SAN JOSE, Calif. — With literally no where to look but up, the San Jose Earthquakes set about preparing for the 2019 MLS season even before the prior one had finished. The movement started last October, when highly touted manager Matias Almeyda was hired as the Quakes new head coach, and the club has been marching steadily forward ever since.
The addition of Almeyda, as well as an almost entirely new coaching staff, was not suddenly going to turn the Earthquakes into MLS Cup contenders, but it marked an intent to reign in a squad that had floundered through the second half of the 2018 campaign. San Jose’s four league wins was an all-time franchise low and an embarrassment to everyone in the organization.
General manager Jesse Fioranelli couldn’t simply clean house on the roster — not with so many guaranteed contracts and the costs of player acquisition so high — so hiring an inspirational leader like Almeyda was the next best thing. Fioranelli did add some new players in the offseason, with midfielders Judson and Cristian Espinoza being the two most important, but Almeyda was going to have to work with a lot of existing guys who suffered through last season.
“The most important thing is to have an identity of the game and play the same way,” Almeyda said at the start of preseason. “We are looking to create a competitive team with a winning mentality. And we are looking to develop a strong sense of teamwork.”
The entire squad spent the first two-plus weeks training in Cancun, Mexico, away from the Bay Area and the trappings of home. Almeyda had the players running two-a-day drills and committing to a level of fitness requirement to implement his man-marking tactical plan. It was a bit of a shock to the system, especially to the team’s veterans, but it was also viewed as a necessity.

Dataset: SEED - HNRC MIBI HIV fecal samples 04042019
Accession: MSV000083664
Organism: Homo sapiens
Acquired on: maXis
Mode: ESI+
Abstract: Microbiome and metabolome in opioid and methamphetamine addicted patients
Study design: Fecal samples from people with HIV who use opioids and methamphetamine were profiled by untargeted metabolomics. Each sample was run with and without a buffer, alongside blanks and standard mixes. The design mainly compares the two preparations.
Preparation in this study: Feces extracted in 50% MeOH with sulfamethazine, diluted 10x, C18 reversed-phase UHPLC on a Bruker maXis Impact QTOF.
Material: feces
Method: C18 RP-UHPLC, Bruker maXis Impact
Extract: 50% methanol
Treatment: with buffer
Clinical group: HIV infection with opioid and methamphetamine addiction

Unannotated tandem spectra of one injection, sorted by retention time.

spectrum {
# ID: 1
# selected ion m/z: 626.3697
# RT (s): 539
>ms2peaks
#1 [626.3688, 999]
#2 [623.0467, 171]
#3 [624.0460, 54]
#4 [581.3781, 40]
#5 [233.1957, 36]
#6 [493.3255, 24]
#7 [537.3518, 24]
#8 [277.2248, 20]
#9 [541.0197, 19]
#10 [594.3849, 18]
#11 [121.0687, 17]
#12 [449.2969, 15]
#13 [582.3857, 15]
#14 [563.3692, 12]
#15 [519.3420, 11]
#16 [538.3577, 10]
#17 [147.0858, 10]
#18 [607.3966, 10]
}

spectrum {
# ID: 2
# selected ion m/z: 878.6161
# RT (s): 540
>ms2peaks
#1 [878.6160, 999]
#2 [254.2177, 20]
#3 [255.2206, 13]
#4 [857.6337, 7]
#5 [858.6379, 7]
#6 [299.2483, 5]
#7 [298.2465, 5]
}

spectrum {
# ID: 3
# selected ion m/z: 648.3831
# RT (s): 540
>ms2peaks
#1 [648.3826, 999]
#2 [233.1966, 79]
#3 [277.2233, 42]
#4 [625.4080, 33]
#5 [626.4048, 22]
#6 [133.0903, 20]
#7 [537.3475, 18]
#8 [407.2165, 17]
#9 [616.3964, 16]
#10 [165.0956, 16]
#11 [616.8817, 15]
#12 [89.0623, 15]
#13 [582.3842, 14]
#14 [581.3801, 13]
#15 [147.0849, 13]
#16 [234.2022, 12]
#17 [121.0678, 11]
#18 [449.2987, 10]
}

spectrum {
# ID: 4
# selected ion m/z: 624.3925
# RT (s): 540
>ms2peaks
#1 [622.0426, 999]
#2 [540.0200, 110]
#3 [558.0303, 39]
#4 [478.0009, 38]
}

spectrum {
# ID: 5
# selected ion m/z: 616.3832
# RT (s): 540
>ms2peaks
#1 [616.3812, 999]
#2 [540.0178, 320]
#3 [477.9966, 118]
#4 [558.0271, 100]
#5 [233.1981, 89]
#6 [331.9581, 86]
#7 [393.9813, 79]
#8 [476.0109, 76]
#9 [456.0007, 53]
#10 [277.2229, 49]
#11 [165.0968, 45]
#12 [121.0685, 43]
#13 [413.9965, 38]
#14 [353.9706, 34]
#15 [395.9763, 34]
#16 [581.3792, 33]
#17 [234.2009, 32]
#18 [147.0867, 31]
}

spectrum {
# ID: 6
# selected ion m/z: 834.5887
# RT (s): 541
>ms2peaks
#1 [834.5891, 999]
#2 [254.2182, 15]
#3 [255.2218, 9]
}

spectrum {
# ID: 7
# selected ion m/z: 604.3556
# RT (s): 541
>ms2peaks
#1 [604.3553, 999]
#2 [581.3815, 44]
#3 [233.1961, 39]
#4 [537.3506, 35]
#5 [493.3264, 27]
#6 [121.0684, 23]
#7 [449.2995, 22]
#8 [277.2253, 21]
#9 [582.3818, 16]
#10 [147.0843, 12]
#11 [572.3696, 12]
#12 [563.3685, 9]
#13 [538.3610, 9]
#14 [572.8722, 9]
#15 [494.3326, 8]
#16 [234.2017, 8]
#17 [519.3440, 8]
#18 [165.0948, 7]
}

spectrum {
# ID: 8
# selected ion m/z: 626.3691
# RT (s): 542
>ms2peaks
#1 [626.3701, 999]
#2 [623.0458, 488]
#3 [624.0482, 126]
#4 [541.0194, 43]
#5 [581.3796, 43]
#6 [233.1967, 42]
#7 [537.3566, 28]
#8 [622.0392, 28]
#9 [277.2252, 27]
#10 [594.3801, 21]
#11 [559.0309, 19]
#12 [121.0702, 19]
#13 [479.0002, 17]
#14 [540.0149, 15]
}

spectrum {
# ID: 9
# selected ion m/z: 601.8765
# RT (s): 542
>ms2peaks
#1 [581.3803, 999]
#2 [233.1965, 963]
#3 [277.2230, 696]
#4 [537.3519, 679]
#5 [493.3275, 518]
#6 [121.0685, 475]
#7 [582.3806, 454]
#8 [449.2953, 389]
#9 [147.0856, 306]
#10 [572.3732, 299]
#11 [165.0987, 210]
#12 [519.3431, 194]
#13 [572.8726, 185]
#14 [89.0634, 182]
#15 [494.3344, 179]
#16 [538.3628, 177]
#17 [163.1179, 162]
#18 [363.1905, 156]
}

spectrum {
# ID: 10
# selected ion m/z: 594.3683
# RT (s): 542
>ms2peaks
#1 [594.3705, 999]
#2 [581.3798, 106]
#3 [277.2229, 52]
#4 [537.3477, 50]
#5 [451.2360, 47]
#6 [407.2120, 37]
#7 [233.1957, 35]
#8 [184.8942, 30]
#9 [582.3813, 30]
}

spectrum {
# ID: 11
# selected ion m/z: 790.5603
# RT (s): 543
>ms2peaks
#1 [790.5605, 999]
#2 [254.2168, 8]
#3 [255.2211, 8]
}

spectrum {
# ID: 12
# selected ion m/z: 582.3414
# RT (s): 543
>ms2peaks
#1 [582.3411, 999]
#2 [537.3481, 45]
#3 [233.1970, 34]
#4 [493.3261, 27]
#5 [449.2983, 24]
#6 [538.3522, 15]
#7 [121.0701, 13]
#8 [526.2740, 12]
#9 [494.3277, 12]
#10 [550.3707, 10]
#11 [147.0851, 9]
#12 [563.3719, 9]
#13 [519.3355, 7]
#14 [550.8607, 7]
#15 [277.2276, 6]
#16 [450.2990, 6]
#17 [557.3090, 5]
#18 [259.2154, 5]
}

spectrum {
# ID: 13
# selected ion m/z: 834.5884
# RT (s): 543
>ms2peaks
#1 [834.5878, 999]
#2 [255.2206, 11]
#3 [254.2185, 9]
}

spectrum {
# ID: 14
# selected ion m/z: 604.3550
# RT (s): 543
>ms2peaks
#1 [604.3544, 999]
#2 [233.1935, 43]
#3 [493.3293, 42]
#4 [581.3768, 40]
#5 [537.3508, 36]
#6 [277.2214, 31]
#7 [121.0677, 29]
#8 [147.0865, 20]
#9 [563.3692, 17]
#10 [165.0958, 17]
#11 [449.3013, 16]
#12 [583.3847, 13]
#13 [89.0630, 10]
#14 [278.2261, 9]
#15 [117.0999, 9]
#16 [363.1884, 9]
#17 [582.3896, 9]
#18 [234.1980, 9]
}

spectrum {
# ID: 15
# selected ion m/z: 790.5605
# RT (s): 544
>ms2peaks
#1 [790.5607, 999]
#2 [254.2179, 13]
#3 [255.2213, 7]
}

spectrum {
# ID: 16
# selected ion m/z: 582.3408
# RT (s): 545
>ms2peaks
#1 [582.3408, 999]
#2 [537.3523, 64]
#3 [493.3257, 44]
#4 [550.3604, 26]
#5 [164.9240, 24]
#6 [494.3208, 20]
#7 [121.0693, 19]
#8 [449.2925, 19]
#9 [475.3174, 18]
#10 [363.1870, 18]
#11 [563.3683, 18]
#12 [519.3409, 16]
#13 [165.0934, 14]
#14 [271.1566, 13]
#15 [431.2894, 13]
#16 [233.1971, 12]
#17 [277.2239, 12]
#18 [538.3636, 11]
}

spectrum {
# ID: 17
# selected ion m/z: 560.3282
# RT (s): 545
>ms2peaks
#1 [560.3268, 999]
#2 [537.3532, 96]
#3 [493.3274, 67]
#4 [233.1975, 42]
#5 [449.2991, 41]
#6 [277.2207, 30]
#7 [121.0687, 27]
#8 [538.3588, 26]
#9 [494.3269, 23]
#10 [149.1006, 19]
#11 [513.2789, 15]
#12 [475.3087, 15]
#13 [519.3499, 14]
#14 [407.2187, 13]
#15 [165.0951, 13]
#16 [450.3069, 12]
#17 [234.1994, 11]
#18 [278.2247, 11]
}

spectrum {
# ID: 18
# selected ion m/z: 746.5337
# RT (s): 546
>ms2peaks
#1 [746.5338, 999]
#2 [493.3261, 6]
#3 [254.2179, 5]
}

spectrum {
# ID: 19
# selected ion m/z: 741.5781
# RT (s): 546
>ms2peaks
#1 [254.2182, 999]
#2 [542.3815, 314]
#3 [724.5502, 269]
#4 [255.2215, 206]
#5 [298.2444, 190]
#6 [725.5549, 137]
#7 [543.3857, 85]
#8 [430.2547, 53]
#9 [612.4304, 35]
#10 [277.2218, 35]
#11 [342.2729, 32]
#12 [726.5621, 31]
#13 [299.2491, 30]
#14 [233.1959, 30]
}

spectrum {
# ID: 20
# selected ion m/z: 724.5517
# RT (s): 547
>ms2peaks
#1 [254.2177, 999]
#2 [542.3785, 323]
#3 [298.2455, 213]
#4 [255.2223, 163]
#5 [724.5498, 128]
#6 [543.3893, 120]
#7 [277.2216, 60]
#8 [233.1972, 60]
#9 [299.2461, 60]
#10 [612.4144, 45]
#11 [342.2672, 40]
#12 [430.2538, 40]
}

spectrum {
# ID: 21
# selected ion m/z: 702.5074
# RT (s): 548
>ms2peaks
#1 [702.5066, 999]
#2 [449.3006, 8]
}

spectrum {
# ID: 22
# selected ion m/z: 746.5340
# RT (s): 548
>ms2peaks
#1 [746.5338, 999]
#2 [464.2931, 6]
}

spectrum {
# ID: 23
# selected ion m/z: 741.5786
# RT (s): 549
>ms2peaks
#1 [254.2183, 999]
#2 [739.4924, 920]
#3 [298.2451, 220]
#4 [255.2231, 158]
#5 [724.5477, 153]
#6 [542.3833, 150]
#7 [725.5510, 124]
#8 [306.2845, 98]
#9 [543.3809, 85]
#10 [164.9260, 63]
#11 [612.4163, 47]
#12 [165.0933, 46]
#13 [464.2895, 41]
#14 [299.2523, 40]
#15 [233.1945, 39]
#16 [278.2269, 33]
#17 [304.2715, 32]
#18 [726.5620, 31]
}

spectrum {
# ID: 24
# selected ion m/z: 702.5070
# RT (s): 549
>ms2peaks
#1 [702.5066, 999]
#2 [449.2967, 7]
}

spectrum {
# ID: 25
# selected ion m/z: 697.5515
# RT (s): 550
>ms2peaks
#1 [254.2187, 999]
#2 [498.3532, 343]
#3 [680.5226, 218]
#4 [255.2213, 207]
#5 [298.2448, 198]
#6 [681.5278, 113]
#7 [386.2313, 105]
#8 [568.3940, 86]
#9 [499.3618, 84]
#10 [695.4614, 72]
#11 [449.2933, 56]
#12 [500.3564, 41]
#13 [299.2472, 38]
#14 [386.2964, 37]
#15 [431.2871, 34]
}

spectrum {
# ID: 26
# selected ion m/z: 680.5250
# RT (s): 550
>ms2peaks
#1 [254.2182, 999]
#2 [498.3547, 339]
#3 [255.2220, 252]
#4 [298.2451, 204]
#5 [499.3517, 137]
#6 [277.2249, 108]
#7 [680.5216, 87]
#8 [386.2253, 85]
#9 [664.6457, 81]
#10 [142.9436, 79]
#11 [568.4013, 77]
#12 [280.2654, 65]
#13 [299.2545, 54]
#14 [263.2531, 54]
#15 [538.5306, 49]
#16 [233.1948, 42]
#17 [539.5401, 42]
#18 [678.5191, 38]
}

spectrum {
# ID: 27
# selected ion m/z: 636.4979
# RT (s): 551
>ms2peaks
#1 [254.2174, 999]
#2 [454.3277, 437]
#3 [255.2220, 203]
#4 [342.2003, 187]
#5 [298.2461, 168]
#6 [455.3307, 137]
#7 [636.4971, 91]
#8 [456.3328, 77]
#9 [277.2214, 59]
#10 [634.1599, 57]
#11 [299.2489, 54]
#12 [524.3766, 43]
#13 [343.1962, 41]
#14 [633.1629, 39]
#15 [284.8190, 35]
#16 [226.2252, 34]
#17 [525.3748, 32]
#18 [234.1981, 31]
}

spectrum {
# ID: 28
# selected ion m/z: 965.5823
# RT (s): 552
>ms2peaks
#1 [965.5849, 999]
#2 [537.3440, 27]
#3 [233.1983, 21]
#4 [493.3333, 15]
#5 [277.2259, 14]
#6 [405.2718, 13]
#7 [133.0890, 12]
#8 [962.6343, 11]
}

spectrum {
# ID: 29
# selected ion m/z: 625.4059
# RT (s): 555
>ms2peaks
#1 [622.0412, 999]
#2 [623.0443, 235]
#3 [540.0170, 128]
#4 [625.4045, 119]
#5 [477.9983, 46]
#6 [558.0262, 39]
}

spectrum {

“A lot of the message has been about bringing the best out of yourself, and also the unity,” team captain Chris Wondolowski said prior to leaving for Mexico. “Having a locker room mentality that there will be no cliques and everyone coming together and having that brotherhood is the basic message.”
The Quakes returned from Mexico more unified than before, which is an important change from 2018. Too often last season, players would look after themselves first and the welfare of the team second. It wasn’t a fractious locker room, but there never seemed to be a full investment by some players to make teamwork their priority.
“Everyone has their role,” Wondolowski continued. “You have to play your role to the best of your ability and get the most out of it. If you happen to struggle, or you come up short, your brother next to you will be there to pick you up and help bring you to that next level.”
After a layover in Reno, where the Quakes played their USL Championship affiliate and lost, 3-0, the squad finally made it back to San Jose, equally exhausted and excited. The result against Reno 1868 FC was not ignored; rather, it was a rallying point. Almeyda’s influence on the squad would come not just in tactics, but also in mentally preparing the players for the swings of a 34-game regular season. He had the guys back on the training field outside Avaya Stadium within a day, and they went about working on improving team cohesiveness.